It seems that HO's need to strongly pass through the criteria and to be of value. HOs that scrape through or that pass through due to rounding need to be ignored. Both Aug 12th and Aug 20th got through comfortably.


We did get a "rounded" third Hindenburg Omen observation Thursday, August 19th, 2010, where the lower of New Highs and Lows came in at 2.18 percent, which is just shy of the required 2.2 percent level, but rounds up to 2.20. Rather than include this as an observation with an asterisk, we are just counting the two from August 12th andAugust 20th to avoid controversy. The point is, we have an official confirmed Hindenburg Omen with at least two observations at this time, and no asterisk.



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McHugh again, this time from 2008, listing previous HOs:




(1) In September 2005, the Fed pumped $148 billion in liquidity from the first week in September, just before the Hindenburg Omens were generated — to the third week of October, an 11 percent annual rate of growth in M-3 (2.5 times the rate of GDP growth and 5 times the reported inflation rate), to stave off a crash. The liquidity held the market to a 2.2 percent decline from the initiation of the signal.


(2) In April 2004, the Fed pumped $155 billion in liquidity from the last week in April — right after the Hindenburg Omens were generated — to the third week of May, a 22 percent annual rate of growth in M-3, to stave off a crash. Even with the liquidity, the market still fell 5.0 percent.


(3) The 12/23/1998 signal barely qualified, as the McClellan Oscillator was barely negative at –9, and New Highs were nearly double New Lows. Had this weak signal not occurred, condition # 5 would not have been met. This skin-of-the-teeth confirmation may be why it failed. It says something for having multiple, strong confirming signals.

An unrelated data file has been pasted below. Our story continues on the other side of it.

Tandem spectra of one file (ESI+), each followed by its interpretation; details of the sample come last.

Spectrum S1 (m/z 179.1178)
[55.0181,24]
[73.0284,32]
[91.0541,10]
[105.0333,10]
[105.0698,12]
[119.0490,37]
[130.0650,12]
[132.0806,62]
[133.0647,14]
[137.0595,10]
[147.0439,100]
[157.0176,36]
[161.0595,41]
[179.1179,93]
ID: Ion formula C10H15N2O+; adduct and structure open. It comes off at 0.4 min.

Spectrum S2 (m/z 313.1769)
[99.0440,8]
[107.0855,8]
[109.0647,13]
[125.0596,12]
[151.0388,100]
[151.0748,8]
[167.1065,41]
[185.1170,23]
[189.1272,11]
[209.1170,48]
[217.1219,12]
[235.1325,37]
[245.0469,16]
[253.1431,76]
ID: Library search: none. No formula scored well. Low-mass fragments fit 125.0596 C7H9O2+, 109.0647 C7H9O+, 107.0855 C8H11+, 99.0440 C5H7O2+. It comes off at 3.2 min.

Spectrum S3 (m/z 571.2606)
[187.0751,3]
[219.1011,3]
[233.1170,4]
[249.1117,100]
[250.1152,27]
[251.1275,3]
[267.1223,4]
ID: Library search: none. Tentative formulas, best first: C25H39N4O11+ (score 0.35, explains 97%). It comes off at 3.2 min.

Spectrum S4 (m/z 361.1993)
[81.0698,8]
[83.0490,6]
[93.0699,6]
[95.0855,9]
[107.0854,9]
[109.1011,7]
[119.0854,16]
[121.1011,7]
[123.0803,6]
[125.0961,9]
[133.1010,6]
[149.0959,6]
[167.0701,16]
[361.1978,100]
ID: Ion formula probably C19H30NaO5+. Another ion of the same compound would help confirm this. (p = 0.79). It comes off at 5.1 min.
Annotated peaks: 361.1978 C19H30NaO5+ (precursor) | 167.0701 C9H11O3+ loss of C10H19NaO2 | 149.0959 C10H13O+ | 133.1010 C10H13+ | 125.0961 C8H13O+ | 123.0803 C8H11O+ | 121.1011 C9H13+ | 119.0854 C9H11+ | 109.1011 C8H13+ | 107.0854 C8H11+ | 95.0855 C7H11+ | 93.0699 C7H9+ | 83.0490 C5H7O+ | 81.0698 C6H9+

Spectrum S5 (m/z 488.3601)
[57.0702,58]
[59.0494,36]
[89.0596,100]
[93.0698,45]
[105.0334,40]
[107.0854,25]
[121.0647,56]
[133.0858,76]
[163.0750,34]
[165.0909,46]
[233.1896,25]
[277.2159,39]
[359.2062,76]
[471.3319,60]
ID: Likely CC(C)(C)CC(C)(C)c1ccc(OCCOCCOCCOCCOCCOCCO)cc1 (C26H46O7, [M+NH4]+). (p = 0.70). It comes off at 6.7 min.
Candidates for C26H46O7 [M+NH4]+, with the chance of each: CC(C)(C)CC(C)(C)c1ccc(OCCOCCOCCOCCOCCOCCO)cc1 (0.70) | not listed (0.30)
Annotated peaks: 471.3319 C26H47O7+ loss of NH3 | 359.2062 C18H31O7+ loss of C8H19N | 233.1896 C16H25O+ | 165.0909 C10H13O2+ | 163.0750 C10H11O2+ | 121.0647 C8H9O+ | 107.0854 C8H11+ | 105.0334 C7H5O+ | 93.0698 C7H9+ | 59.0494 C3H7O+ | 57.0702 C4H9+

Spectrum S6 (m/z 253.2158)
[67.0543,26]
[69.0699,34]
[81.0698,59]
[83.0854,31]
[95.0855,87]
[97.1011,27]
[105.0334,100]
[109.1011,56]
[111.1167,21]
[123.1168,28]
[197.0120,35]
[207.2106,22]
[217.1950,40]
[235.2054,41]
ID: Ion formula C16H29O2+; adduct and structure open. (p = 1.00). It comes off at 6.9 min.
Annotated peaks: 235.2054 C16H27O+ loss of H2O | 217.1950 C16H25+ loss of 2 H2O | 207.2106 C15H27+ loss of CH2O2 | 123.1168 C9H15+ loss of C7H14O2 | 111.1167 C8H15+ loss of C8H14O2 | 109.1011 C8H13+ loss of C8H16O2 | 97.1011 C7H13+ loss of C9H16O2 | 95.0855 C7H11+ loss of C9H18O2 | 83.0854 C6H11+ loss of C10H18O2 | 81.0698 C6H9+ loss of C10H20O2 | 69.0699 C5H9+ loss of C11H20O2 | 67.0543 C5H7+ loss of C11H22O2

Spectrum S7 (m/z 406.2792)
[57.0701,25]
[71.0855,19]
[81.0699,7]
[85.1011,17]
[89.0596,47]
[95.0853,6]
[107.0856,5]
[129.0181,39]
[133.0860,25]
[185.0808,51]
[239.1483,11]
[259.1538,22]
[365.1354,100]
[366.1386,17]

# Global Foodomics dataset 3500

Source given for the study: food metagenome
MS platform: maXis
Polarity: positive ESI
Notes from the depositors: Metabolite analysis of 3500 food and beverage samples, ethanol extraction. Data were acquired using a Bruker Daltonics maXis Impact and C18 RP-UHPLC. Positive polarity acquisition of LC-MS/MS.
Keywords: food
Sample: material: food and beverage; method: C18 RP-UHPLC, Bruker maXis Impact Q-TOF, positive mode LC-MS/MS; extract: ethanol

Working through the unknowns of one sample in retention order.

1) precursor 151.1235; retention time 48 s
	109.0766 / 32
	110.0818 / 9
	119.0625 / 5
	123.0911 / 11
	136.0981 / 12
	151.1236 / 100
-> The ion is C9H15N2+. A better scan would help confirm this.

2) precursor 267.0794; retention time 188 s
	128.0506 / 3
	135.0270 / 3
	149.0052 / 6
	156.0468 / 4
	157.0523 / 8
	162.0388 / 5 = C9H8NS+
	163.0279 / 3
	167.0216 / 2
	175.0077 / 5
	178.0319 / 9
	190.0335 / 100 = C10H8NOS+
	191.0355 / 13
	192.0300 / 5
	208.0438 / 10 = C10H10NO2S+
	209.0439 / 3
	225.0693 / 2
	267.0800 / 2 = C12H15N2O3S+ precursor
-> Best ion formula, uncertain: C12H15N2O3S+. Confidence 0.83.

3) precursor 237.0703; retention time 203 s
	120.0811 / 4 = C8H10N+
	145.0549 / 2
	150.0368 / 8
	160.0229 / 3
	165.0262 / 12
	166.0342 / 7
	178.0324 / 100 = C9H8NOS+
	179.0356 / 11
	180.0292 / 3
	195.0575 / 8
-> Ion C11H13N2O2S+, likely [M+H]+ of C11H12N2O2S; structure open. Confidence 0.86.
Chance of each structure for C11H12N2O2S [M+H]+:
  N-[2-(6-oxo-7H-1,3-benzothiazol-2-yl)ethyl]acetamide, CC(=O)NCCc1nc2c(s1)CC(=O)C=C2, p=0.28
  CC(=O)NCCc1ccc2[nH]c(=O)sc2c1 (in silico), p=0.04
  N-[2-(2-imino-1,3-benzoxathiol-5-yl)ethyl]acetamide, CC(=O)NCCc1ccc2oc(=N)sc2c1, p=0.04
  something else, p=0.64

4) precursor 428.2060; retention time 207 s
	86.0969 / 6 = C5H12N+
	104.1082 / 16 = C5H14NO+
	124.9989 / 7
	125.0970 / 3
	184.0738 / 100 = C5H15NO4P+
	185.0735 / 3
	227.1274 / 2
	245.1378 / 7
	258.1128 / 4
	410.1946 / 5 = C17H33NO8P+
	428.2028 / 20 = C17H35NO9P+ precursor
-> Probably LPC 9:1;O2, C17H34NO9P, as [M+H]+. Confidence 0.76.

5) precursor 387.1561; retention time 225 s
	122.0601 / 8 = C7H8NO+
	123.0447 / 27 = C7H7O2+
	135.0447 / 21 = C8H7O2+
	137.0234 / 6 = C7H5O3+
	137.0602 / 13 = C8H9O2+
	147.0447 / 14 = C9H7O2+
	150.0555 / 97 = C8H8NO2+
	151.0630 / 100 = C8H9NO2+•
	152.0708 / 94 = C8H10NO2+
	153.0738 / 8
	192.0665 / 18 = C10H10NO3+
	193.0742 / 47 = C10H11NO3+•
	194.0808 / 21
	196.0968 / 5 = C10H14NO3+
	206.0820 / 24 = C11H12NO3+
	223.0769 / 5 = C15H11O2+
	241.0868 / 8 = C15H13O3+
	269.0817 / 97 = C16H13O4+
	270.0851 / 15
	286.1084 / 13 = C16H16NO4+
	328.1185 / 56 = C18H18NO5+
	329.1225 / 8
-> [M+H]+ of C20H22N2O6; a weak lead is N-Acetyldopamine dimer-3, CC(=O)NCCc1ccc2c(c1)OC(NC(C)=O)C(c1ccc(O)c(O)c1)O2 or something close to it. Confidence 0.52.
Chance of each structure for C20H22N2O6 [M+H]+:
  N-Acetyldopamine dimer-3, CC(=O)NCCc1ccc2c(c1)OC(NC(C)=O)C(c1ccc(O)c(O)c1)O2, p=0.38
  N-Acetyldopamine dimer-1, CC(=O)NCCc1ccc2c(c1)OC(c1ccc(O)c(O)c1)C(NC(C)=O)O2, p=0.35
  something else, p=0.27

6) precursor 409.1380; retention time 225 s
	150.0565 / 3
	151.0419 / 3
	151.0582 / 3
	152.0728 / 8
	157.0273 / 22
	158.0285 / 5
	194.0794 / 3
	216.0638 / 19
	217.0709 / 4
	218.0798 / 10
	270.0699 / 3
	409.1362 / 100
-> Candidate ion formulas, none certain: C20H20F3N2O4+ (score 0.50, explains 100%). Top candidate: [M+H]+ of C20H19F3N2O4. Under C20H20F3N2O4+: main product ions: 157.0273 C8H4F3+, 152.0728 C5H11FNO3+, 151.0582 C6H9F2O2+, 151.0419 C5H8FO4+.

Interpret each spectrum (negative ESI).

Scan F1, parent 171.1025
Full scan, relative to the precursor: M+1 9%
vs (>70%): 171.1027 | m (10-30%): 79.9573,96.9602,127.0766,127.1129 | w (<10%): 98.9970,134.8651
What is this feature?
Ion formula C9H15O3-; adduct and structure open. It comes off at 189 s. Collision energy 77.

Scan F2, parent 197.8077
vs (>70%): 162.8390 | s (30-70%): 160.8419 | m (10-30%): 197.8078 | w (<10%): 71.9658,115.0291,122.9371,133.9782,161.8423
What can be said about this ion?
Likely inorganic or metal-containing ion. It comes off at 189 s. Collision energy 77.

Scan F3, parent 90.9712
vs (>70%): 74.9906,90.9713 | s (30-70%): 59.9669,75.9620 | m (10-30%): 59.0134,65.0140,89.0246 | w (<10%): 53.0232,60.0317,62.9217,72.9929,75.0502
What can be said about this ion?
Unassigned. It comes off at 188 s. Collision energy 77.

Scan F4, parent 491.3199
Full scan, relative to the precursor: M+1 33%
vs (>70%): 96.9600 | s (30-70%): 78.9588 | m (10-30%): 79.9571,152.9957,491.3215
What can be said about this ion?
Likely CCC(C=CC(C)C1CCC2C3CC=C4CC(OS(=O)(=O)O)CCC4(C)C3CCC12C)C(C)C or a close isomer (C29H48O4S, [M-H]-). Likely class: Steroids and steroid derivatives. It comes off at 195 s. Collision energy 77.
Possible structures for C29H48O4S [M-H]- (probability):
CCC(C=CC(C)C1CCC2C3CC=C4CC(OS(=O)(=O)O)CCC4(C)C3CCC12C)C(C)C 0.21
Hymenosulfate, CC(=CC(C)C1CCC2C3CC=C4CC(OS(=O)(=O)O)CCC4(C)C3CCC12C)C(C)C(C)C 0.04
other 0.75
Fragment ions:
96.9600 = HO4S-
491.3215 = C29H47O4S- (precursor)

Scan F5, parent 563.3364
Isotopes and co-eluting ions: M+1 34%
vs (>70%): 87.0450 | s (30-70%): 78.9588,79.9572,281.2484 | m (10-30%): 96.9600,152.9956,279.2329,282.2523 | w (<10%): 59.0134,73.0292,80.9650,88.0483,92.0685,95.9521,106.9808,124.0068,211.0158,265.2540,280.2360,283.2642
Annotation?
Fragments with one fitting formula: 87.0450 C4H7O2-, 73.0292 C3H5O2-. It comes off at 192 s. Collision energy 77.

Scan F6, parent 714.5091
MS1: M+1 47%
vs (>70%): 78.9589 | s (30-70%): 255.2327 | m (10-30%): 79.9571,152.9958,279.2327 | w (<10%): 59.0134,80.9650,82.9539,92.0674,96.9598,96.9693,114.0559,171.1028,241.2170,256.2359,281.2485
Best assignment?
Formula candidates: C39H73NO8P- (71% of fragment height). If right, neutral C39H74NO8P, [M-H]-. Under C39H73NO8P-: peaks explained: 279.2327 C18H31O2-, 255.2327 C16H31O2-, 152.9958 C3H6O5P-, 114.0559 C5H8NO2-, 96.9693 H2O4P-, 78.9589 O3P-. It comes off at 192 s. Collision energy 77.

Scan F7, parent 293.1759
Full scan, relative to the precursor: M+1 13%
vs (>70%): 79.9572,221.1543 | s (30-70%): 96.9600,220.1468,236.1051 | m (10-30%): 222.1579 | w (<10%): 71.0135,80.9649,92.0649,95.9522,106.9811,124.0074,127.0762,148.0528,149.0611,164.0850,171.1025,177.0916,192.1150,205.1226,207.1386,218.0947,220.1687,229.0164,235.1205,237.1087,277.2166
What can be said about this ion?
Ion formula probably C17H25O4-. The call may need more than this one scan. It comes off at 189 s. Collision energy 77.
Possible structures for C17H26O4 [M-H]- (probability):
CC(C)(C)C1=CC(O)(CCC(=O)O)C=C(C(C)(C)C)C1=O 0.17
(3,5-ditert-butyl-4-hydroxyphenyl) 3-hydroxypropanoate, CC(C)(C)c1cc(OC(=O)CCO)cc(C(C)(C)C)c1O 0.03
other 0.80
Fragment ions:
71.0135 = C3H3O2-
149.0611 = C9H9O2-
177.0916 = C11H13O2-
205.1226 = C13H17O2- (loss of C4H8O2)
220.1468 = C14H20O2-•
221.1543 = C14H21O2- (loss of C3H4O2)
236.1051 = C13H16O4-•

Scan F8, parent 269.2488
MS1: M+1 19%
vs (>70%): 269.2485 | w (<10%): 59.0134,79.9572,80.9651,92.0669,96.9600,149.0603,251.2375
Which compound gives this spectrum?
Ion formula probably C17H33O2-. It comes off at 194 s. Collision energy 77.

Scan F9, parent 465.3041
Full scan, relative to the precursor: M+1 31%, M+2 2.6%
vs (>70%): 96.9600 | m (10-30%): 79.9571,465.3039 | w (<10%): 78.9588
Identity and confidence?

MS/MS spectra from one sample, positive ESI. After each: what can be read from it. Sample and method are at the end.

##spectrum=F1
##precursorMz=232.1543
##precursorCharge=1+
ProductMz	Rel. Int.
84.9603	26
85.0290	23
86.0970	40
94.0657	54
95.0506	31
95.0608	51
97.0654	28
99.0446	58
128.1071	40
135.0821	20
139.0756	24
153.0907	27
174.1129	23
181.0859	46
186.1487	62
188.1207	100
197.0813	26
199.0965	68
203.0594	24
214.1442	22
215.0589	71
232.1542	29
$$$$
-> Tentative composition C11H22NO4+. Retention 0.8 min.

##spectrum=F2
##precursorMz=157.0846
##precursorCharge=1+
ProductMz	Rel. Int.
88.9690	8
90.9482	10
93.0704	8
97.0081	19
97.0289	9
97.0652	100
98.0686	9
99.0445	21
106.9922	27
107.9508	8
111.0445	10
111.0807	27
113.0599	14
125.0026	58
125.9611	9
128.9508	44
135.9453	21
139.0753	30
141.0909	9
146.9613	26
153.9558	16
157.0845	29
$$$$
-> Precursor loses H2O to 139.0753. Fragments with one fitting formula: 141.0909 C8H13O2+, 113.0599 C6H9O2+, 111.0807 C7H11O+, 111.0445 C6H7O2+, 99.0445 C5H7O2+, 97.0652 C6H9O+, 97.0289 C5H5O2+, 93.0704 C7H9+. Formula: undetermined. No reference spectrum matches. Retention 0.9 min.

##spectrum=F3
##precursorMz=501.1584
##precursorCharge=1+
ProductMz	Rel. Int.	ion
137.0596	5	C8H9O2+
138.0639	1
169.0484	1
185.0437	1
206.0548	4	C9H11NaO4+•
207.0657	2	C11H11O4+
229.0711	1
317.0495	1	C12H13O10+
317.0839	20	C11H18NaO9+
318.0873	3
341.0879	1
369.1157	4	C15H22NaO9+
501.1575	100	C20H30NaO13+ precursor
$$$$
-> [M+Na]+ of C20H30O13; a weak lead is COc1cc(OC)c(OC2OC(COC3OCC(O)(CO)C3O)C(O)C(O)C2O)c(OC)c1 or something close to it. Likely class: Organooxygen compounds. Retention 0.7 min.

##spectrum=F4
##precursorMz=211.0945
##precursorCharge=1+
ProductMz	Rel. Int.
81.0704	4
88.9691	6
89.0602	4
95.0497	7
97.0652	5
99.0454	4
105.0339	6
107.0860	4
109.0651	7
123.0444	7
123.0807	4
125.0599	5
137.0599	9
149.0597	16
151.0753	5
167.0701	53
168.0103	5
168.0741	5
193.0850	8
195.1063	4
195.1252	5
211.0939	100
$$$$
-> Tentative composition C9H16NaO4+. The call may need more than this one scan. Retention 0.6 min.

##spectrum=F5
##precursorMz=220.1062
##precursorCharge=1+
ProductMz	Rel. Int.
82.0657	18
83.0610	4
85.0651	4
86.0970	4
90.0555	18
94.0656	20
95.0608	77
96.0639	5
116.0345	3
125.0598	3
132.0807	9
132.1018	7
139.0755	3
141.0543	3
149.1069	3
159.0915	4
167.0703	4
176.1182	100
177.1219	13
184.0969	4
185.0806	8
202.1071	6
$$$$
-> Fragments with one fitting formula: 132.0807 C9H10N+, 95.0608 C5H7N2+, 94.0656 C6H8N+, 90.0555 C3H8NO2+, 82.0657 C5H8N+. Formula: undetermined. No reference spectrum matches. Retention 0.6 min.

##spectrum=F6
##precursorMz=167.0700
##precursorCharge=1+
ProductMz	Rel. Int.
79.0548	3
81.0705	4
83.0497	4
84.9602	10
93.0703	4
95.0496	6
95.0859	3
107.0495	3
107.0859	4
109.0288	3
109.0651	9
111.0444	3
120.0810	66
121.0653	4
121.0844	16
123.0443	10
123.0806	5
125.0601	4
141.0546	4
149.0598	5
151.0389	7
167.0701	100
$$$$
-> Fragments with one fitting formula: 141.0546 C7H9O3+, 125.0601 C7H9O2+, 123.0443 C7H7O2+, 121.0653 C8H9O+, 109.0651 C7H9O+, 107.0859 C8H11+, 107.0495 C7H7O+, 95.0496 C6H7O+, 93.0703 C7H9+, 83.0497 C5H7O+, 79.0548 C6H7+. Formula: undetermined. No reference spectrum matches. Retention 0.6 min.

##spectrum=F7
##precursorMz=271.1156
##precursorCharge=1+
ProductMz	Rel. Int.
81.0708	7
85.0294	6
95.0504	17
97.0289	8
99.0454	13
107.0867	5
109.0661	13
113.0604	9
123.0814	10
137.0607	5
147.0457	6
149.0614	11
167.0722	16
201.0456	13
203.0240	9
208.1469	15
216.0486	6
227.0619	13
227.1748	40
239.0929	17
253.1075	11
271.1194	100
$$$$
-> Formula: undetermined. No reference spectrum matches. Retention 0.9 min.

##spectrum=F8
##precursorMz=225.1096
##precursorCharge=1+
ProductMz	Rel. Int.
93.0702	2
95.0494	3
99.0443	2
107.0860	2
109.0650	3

The italian site that Perishabull listed on page one is clearly not updated for new HO occurances. I do wish there was a way of using market data to confirm the occurnces myself, but I cannot find all the data I need online!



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I think it would be quite possible to create your own omen. Just bundle together a whole bunch of indicators and back test them if at first your omen fails then keep changing the mix until it works on historical data.


If you look at the composition of the Hindenberg omen it relies on a whole range of indicators to make it fit the market history.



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I think it would be quite possible to create your own omen. Just bundle together a whole bunch of indicators and back test them if at first your omen fails then keep changing the mix until it works on historical data.


If you look at the composition of the Hindenberg omen it relies on a whole range of indicators to make it fit the market history.

And it was put together by a "blind guy".

But I think it is legitimate, not just manufactured. And it makes sense:

Many new highs and new lows at the same time suggests a strong difference of opinions, with a Bullish concensus breaking down

for some sectors of the market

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Observers also note that sentiment indicators appear to be bullish.




The weekly AAII Investor Sentiment Survey, for example, has been showing a growing number of bears among those surveyed — a bullish sign given that this index, which measures the mood of individual investors, is considered a contrarian indicator.


During the week ended May 5, which was near the end of the most recent stock-market rally, AAII bears represented 29% of those polled. For the week ended Aug. 18, after a 6% slide in the market, 42% of AAII members were bearish.


By way of contrast, when the market was approaching its nadir in early March 2009, 70% of AAII members were bearish — confirming the index's contrarian value since stocks started a strong ascent shortly thereafter.


Since the survey began in 1987, its average bearish reading is 30%.